LED lighting system design skills
Led lighting will replace mainstream incandescent lighting and other lighting technologies, occupying a dominant position in the market. But the transition from old technology to new technology will take many years. During this time, the challenge for LED lighting designers was to ensure that the new design was compatible and reliable with existing controllers and cabling architectures originally developed for incandescent lighting. This article describes a solution that can be applied to both low-power and high-power LED lighting systems. It is proven and mature.
Typical integrated LED lamps include drive circuitry, LED bundles, and enclosures that provide both mechanical protection and heat dissipation for the driver and LED chips.
The requirements for LED drivers are very strict. It must be energy efficient, must meet stringent EMI and power factor specifications, and be safe to withstand various fault conditions. One of the most difficult requirements is to have a dimming function. Due to the mismatch between the characteristics of the LED lamp and the dimming controller designed for incandescent lamps, it is prone to poor performance. The problem may be slow start, flicker, uneven illumination, or flicker when adjusting the brightness. In addition, there are problems such as inconsistent performance of individual units and audible noise emitted by LED lamps. These negative conditions are usually caused by false triggering or premature shutdown of the controller and improper control of the LED current.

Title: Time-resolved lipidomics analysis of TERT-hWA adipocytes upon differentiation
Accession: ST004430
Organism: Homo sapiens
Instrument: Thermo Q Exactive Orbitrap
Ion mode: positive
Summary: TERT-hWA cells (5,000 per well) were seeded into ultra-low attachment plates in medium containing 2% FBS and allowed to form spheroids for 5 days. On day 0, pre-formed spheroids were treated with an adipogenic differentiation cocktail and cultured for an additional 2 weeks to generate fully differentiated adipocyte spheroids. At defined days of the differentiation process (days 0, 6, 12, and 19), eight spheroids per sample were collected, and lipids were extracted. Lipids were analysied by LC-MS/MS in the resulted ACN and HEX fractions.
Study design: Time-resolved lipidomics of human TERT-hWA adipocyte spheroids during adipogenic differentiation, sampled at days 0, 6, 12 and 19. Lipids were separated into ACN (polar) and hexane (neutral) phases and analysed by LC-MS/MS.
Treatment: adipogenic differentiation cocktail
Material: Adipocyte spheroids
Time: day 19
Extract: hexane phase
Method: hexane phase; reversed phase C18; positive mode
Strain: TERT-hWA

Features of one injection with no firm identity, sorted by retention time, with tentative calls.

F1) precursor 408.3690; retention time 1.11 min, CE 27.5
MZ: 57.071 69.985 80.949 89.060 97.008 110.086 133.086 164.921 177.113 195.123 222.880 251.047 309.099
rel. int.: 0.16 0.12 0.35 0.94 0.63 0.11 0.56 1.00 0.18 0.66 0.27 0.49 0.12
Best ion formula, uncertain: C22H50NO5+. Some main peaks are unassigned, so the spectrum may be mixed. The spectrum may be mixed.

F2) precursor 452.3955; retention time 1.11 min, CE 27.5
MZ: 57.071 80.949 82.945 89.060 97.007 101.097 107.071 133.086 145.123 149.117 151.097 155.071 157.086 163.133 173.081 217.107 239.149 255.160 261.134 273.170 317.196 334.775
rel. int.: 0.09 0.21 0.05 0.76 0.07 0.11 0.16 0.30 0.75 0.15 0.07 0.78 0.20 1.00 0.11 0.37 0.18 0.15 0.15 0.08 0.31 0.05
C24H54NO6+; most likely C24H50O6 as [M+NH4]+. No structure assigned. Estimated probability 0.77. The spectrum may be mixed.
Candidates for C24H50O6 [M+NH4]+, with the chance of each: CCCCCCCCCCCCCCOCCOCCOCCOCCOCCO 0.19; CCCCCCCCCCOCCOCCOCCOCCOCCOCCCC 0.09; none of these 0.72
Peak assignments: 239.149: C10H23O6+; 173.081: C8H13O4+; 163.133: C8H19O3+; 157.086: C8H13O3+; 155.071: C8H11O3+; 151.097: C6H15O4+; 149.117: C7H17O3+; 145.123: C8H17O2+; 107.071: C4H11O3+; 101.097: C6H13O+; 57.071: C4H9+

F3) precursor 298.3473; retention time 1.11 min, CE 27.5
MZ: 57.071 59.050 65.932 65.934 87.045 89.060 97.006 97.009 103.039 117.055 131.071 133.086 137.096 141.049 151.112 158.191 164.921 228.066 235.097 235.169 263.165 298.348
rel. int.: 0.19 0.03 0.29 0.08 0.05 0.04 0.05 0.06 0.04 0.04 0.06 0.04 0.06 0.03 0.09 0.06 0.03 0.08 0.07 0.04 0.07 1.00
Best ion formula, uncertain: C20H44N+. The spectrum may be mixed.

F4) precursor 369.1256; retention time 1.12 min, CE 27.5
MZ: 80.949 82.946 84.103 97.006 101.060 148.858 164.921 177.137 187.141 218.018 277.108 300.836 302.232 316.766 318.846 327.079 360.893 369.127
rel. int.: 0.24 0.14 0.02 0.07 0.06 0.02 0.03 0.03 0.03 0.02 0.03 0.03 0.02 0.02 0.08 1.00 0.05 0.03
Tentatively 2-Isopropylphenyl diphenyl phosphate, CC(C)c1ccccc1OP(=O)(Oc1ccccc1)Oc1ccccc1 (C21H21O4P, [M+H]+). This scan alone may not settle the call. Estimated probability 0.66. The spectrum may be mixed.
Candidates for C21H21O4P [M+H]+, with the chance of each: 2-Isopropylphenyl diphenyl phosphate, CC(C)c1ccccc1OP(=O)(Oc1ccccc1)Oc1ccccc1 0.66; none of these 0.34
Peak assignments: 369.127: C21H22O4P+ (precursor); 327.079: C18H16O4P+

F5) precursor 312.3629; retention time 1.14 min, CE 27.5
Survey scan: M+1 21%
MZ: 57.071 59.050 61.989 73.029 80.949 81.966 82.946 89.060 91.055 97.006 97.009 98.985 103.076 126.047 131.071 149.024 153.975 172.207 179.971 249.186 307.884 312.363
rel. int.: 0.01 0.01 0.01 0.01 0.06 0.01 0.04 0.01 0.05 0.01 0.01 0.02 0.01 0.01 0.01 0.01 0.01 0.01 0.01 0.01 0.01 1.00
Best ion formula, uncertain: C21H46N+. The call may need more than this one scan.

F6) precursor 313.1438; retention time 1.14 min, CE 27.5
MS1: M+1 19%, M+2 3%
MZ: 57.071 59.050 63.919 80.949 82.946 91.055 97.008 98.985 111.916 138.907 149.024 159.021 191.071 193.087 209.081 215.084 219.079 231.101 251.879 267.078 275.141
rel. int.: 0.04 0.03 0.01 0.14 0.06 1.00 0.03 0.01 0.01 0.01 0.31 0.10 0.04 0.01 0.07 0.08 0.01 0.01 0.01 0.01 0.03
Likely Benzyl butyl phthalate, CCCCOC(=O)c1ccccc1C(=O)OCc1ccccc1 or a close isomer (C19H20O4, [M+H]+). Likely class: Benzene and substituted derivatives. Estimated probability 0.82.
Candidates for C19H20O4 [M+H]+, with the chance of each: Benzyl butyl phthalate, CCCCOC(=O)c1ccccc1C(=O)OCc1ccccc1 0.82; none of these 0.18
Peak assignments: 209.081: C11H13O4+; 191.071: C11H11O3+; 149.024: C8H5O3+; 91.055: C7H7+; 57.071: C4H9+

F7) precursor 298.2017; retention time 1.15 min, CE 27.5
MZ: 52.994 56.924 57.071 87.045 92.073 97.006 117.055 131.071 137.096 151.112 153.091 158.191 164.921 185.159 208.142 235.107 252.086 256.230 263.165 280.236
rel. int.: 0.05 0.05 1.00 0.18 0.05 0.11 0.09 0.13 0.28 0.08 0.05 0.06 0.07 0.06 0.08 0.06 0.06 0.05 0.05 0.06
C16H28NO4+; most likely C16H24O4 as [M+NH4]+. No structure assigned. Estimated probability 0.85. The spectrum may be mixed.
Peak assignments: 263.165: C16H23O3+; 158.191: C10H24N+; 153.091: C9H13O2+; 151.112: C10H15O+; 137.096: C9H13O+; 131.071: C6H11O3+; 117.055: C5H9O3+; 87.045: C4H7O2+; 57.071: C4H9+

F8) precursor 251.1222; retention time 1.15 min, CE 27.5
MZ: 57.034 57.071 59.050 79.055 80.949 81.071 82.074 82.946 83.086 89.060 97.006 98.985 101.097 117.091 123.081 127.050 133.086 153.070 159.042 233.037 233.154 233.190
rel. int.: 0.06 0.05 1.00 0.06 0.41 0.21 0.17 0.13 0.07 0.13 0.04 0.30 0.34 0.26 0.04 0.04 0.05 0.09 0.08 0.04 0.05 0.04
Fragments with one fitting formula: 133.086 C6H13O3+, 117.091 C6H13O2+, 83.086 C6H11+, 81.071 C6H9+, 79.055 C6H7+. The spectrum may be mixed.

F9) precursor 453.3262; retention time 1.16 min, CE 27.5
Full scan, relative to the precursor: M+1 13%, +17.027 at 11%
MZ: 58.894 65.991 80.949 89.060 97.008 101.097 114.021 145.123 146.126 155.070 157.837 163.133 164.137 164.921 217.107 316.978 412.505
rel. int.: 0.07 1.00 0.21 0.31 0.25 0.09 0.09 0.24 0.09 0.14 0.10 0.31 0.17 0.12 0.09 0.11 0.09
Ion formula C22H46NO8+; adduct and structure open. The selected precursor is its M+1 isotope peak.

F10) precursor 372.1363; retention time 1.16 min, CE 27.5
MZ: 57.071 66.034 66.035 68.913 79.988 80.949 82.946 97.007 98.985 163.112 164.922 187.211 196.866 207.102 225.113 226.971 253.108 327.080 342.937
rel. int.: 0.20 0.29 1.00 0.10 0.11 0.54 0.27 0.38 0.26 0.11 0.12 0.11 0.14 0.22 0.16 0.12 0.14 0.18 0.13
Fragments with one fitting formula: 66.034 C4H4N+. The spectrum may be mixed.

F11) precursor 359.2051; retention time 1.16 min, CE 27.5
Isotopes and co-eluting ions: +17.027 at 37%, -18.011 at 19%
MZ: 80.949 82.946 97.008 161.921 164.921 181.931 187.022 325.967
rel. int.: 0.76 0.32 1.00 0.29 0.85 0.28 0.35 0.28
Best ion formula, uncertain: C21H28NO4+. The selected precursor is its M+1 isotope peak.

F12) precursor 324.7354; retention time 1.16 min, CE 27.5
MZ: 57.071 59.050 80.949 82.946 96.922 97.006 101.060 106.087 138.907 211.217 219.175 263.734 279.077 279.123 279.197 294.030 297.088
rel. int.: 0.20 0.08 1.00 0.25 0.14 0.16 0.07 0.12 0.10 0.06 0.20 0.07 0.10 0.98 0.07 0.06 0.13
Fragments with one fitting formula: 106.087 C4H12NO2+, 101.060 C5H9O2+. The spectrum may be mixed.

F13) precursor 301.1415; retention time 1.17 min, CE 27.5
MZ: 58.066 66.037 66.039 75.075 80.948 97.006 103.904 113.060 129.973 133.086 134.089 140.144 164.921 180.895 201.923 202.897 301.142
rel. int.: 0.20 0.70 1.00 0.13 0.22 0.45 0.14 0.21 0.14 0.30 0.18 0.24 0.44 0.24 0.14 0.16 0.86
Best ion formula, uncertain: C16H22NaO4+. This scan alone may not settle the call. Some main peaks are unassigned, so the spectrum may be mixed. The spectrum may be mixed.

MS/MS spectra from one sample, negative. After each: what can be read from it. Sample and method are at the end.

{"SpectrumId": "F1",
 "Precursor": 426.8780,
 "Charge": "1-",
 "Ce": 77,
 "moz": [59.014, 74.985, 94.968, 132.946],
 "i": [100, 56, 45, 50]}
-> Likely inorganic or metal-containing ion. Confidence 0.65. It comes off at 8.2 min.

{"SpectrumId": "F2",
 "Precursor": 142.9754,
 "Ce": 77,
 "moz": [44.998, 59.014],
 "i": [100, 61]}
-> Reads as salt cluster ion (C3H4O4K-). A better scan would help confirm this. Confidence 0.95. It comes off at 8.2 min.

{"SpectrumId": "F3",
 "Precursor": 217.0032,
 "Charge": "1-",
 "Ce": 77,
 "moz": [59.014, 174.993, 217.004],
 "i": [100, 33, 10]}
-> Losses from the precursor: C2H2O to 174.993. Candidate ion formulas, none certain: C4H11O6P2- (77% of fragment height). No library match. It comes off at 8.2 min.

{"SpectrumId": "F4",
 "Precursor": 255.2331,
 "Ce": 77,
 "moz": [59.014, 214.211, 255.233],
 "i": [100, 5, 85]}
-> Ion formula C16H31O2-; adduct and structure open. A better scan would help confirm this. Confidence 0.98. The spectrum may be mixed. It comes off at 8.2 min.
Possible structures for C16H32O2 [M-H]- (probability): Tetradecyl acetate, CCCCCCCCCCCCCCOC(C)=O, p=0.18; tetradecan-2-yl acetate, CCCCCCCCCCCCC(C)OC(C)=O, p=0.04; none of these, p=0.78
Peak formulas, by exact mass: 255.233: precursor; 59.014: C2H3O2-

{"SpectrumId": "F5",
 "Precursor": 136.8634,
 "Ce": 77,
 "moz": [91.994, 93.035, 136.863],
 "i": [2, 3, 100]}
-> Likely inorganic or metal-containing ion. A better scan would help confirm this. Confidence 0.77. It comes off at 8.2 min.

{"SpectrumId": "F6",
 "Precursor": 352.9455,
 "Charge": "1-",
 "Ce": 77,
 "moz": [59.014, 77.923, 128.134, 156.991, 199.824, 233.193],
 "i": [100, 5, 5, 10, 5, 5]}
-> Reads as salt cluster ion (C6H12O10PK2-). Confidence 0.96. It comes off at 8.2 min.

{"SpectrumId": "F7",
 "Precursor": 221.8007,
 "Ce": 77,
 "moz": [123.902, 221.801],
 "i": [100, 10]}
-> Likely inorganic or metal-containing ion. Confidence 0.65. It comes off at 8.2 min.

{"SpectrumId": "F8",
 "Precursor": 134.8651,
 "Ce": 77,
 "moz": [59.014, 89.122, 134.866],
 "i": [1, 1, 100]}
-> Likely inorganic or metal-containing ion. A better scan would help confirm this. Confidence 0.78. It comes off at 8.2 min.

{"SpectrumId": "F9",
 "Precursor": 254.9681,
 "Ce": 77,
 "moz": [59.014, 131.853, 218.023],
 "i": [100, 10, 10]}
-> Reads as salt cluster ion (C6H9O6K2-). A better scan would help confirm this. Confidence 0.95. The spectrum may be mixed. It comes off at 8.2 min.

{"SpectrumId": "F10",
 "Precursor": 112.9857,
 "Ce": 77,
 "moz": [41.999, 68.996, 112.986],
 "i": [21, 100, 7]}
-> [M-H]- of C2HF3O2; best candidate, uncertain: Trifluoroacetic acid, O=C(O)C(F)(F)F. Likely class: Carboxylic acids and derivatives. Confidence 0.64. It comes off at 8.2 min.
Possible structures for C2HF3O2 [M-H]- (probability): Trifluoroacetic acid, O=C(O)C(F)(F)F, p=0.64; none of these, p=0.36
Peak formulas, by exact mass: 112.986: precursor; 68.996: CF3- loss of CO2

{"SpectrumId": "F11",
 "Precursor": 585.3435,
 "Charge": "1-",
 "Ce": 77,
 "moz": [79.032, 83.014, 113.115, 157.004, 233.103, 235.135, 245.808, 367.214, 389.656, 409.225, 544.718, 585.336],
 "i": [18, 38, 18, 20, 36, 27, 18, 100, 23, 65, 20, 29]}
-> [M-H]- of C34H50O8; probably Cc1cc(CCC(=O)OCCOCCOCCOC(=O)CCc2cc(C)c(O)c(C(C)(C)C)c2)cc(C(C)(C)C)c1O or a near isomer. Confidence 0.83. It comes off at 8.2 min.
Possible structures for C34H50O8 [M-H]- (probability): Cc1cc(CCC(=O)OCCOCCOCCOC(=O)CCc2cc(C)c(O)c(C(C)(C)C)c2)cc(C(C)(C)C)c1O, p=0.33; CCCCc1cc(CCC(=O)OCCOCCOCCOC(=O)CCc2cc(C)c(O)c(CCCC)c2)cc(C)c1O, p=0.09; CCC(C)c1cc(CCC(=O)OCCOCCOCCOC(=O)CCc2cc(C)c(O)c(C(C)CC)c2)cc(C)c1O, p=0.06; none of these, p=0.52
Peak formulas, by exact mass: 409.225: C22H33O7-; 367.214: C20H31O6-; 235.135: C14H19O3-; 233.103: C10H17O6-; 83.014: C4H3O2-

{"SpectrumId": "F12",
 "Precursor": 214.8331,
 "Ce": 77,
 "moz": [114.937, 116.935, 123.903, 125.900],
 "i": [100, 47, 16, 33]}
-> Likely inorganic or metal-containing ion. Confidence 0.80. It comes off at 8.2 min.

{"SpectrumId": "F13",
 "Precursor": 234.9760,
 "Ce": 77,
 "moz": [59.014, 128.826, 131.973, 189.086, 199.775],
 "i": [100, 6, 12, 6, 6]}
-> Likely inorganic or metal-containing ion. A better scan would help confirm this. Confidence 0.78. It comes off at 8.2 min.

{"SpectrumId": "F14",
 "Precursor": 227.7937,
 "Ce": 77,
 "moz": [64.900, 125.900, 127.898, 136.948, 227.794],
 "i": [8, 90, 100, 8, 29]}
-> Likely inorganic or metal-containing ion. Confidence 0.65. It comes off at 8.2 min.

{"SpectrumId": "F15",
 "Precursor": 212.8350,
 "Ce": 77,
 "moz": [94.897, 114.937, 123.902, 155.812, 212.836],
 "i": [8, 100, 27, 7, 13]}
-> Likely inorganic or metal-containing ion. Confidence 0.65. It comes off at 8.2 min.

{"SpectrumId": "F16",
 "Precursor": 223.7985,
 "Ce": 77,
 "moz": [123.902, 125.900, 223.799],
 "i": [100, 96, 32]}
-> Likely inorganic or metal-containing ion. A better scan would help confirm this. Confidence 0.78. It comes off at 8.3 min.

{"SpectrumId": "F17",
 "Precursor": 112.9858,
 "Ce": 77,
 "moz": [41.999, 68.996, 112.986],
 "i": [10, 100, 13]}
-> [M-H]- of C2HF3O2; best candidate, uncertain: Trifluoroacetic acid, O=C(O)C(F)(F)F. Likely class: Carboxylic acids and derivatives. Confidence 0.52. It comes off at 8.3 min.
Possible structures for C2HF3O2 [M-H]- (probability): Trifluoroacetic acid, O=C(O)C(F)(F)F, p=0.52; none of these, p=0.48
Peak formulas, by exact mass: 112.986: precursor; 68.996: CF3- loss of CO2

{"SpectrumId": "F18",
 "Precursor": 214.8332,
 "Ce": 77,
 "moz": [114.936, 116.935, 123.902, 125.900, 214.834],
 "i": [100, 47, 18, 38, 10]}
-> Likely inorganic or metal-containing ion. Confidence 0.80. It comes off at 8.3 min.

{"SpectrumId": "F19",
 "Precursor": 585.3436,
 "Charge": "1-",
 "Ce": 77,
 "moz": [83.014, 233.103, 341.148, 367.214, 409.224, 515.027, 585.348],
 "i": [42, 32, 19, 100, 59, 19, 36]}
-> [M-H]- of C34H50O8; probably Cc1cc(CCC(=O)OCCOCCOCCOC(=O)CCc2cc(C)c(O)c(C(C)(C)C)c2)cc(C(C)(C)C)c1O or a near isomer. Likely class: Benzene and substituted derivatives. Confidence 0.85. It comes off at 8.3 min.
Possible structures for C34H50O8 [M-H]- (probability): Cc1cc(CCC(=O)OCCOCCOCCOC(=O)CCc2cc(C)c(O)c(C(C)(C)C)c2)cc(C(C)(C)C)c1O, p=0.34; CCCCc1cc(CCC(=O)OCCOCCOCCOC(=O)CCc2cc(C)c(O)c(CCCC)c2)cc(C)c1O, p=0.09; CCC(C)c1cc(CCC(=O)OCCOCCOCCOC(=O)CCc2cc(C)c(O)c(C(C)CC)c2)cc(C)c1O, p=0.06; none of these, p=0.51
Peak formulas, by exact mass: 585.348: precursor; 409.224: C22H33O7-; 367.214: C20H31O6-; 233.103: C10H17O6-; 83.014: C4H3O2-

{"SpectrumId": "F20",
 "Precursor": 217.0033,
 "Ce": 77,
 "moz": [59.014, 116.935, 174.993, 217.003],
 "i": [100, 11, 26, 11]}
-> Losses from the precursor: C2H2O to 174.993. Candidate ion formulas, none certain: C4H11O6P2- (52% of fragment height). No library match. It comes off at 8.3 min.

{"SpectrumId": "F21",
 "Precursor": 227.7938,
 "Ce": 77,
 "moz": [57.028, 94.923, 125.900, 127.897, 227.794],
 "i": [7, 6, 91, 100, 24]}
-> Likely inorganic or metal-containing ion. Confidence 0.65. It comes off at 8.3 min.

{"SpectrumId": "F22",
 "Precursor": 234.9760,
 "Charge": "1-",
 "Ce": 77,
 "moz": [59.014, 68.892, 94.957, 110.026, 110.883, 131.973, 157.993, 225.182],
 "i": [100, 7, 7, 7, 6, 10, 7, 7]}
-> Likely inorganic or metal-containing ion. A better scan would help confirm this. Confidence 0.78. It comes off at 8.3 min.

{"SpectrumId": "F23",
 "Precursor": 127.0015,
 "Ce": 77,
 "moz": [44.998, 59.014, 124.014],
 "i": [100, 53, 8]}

The lighting controller works in either line dimming or PWM dimming. The simplest line dimming method is the leading edge thyristor controller. This is currently the most commonly used lighting control method, but unfortunately, the use of thyristor controllers to dim LED lights can cause a lot of problems. More advanced line dimmers are electronic leading or trailing edge dimmers. PWM dimmers are used in professional lighting systems.
When using a leading edge TRIAC dimmer, dimming control is achieved by changing the phase angle of the thyristor on each half cycle. The input power of the bulb is a function of the phase angle of the dimming signal, and the phase angle varies from approximately 0° to 180°.
One of the important parameters of thyristors is the holding current (IH). This is the minimum load that the thyristor must maintain to remain conductive without the use of a gate drive. In order to maintain stable operation of the thyristor, the current cannot be zero, and the typical value of IH is between 8 mA and 40 mA. Therefore, phase angle dimmers for incandescent lamps typically have a specified minimum load, typically 40W at 230V rated AC voltage. This is to ensure that the current flowing through the internal thyristor is always above the specified holding current threshold. Since the power consumption of LED lighting is very low, maintaining current will become a problem.
Another potential problem is the inrush current. When the thyristor is turned on, a high surge current flows into the LED lamp. The worst case scenario is that the phase angle reaches 90°, at which point the AC input voltage peaks. For incandescent lamps, inrush currents do not pose a problem. However, in an LED lamp, the input stage impedance of the driver and the line capacitance cause oscillation. When an oscillation occurs, the thyristor current will immediately drop below the holding current, causing the thyristor to stop conducting.